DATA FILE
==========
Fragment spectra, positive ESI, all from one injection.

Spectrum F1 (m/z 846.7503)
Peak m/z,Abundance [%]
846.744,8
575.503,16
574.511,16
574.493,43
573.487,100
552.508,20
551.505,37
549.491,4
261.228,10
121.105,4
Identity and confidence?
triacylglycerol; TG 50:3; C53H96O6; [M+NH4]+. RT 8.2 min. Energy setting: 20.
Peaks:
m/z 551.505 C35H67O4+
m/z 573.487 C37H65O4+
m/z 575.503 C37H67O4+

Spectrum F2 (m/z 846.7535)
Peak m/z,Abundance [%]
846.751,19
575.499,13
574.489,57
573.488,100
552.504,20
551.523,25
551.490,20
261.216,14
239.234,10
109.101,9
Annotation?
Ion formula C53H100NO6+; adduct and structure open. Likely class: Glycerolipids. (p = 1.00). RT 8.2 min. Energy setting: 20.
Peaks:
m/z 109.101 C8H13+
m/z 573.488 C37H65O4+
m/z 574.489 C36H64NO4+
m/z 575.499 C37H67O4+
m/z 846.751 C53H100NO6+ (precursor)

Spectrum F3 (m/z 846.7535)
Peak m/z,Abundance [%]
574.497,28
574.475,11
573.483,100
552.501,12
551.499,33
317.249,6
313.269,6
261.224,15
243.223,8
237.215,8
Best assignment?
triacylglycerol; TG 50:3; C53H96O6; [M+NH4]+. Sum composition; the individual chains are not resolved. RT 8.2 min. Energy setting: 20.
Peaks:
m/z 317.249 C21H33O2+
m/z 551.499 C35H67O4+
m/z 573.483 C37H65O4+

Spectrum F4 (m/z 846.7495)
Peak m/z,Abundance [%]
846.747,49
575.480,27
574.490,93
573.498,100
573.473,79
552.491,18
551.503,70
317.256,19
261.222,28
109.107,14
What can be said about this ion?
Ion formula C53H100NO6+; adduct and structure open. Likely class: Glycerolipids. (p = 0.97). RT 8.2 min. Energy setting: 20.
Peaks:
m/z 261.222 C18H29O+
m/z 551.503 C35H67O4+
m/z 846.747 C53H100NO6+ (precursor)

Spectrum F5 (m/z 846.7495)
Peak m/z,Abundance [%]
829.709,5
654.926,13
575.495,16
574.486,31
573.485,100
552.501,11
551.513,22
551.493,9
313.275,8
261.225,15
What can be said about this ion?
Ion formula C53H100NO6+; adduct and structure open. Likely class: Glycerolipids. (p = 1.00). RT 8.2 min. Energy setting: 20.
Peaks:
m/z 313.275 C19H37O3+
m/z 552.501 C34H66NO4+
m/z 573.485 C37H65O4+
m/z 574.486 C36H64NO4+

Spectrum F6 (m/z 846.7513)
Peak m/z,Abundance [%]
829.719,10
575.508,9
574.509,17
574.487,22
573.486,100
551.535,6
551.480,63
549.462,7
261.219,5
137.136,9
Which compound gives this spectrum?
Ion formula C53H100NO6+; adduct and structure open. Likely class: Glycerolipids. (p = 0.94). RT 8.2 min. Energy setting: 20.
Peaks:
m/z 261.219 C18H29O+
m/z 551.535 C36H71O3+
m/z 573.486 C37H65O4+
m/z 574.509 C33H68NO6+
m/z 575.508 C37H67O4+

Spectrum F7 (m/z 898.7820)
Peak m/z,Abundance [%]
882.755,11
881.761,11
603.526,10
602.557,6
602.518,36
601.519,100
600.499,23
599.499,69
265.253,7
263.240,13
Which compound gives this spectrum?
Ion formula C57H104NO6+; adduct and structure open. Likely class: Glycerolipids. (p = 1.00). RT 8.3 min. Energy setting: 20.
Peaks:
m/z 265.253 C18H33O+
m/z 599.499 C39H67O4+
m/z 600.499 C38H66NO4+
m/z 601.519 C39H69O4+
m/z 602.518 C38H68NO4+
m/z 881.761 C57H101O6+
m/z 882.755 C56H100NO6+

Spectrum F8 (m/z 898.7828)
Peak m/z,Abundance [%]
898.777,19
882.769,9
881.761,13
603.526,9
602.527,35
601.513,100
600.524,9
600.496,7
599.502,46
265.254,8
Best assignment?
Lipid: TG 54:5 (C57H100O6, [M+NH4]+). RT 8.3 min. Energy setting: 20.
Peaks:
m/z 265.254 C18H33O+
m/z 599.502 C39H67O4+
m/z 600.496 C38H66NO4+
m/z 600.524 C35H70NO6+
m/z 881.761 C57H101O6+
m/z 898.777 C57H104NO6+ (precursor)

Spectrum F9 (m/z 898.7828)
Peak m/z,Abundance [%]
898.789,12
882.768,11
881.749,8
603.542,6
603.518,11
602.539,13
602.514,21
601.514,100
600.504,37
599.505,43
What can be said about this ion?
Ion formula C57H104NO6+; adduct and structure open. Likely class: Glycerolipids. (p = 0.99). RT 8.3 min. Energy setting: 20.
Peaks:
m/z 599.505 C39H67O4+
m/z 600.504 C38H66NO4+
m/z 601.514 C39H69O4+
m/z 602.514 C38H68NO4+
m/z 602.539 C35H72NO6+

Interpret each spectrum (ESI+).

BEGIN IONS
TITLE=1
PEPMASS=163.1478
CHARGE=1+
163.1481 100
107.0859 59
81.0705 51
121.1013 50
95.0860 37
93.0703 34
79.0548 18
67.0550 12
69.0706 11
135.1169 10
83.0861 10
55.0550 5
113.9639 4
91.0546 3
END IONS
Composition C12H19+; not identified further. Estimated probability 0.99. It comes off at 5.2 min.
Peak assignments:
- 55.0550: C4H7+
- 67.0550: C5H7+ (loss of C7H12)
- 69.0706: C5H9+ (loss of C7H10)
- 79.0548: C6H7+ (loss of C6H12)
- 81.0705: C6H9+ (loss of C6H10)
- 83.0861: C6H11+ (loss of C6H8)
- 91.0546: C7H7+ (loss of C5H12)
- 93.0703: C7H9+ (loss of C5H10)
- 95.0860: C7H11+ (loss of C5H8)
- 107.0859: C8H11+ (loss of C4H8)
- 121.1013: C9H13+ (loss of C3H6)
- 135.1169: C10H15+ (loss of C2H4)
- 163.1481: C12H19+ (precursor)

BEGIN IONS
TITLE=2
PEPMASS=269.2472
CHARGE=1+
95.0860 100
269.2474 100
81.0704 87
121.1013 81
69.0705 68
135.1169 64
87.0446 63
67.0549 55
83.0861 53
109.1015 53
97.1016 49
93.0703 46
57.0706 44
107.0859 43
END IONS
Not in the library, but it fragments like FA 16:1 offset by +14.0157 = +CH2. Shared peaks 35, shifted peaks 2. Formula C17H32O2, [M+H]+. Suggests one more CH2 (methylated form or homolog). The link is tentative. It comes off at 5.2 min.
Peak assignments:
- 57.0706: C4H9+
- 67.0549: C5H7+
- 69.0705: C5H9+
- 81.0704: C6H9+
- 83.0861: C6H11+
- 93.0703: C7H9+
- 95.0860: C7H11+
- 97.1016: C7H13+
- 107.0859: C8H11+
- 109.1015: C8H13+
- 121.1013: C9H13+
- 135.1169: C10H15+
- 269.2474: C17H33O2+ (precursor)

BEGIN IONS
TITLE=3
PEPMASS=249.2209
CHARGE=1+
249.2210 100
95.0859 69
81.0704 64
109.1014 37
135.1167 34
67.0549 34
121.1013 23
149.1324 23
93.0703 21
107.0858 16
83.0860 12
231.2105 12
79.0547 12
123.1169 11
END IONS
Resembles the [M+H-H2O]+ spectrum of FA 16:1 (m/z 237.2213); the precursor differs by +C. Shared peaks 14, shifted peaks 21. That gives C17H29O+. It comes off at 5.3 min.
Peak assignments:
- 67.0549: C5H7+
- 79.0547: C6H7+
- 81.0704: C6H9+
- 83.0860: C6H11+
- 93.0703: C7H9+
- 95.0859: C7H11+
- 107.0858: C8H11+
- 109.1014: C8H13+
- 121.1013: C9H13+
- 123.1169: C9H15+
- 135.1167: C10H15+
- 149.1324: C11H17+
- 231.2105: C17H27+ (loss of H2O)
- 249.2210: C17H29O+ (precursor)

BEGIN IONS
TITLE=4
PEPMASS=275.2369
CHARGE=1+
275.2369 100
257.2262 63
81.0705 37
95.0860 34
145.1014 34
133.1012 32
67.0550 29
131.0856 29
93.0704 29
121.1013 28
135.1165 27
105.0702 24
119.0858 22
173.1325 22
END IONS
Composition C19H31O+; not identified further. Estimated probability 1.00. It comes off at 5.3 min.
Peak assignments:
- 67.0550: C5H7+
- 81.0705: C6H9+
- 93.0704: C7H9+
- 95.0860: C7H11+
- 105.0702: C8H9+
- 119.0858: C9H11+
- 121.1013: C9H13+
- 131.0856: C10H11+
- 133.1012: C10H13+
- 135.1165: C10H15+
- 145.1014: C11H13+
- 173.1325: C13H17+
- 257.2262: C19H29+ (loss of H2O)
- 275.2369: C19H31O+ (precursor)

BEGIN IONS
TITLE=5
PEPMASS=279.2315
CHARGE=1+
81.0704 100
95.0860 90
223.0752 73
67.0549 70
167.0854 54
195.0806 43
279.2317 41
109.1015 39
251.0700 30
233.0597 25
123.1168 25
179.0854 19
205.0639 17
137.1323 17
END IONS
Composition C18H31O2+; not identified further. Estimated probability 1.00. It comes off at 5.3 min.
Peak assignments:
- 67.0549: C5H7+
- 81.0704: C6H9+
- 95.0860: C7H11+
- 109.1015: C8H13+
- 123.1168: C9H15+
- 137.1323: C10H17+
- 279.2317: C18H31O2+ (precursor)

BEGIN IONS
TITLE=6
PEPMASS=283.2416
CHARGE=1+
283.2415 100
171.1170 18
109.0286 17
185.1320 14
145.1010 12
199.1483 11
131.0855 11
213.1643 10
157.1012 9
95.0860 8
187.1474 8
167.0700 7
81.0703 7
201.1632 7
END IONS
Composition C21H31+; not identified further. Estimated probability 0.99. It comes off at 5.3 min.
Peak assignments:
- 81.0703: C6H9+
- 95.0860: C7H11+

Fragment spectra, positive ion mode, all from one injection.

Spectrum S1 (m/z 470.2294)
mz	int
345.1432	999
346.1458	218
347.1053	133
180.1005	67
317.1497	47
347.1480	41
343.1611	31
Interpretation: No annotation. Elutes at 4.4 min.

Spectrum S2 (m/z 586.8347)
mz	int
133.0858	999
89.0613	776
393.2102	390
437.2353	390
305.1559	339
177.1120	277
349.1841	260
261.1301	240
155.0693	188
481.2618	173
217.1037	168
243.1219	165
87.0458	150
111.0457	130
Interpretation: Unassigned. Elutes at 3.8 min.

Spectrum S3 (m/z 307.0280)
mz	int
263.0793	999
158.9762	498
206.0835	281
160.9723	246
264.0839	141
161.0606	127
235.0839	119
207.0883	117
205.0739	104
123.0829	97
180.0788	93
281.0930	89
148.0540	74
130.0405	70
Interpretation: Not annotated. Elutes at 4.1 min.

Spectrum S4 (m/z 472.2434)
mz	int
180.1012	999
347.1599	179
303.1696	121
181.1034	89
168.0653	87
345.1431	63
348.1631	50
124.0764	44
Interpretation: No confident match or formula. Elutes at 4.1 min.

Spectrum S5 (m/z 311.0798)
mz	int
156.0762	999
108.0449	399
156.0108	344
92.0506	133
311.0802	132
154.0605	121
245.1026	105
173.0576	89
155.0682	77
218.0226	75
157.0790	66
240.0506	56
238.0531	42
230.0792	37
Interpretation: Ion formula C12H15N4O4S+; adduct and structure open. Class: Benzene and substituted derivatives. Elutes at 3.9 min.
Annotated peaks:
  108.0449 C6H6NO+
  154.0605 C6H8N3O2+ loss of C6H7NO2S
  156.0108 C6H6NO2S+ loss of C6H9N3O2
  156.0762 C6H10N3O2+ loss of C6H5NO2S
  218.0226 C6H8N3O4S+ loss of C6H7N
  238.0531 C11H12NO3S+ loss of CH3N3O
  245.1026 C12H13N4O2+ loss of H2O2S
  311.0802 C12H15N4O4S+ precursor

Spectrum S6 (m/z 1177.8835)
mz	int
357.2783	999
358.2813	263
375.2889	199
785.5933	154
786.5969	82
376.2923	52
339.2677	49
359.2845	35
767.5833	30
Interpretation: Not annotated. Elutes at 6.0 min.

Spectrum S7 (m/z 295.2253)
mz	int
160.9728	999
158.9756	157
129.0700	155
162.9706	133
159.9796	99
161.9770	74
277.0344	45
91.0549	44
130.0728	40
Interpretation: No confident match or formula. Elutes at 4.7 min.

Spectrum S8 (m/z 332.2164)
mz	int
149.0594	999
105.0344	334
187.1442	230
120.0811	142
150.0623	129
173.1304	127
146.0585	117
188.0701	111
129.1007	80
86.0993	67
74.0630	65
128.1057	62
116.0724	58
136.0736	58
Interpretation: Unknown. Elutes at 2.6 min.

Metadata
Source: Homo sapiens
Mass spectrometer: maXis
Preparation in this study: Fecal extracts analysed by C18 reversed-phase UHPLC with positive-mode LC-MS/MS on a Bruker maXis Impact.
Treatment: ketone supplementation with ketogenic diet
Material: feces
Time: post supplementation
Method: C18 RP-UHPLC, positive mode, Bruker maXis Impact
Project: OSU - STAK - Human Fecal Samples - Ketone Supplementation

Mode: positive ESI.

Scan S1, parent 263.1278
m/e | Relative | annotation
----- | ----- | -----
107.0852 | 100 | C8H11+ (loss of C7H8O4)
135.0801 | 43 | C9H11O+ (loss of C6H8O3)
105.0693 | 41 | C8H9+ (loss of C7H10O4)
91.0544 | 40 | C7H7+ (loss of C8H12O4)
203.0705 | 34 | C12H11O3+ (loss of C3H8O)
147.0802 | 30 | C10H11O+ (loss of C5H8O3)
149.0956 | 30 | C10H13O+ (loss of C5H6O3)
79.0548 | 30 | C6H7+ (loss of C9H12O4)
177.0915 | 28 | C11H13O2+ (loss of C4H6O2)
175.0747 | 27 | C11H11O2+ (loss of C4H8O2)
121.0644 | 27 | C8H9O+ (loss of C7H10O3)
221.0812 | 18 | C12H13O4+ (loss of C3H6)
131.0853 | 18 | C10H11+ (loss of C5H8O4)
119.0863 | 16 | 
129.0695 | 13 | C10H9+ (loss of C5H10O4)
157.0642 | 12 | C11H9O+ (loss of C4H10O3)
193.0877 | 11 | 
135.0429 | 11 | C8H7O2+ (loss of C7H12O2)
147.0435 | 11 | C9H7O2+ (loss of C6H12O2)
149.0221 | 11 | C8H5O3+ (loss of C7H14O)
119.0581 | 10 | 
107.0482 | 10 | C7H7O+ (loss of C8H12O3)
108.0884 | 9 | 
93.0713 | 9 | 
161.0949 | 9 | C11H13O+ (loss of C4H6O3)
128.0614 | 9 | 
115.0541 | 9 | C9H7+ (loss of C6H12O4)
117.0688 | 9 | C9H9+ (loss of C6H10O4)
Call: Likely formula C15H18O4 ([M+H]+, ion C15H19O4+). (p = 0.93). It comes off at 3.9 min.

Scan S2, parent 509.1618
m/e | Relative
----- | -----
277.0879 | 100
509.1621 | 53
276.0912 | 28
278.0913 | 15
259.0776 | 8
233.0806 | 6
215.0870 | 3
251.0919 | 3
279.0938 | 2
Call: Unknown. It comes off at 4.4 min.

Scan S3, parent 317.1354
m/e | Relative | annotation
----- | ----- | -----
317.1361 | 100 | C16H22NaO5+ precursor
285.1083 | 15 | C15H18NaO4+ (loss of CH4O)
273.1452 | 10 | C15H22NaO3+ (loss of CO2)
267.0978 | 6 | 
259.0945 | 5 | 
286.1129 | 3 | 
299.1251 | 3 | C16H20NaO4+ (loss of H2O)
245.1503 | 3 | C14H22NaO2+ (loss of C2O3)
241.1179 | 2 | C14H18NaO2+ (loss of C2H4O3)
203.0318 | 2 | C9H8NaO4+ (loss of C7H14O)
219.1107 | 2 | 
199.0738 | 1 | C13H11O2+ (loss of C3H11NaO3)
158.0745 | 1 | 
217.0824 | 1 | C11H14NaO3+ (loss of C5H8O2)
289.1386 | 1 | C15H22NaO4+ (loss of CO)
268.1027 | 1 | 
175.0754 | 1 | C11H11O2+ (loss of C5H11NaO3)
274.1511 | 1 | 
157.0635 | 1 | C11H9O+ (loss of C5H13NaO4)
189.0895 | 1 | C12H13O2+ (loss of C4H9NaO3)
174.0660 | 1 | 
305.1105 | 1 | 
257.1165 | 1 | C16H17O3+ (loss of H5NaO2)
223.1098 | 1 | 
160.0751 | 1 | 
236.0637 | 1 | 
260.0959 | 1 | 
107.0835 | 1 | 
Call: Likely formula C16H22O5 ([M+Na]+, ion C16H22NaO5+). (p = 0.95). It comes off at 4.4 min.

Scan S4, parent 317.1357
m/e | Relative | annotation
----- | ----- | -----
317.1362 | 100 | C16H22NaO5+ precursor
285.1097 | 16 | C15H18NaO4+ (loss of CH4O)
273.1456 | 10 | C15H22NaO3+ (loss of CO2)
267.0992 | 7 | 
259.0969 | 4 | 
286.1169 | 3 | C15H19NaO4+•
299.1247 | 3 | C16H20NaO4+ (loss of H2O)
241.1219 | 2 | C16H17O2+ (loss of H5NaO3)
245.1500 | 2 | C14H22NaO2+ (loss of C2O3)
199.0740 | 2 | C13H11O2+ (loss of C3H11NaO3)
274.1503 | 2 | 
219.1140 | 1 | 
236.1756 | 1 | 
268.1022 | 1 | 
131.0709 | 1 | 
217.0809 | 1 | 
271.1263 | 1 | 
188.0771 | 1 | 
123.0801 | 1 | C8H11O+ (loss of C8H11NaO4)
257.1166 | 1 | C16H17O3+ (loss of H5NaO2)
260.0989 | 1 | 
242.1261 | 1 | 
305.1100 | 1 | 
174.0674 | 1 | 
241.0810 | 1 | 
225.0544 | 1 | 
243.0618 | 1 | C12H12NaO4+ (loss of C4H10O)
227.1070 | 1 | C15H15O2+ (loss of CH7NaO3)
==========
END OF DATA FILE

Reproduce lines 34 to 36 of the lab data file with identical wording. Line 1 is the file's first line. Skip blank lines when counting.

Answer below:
Peaks:
m/z 109.101 C8H13+
m/z 573.488 C37H65O4+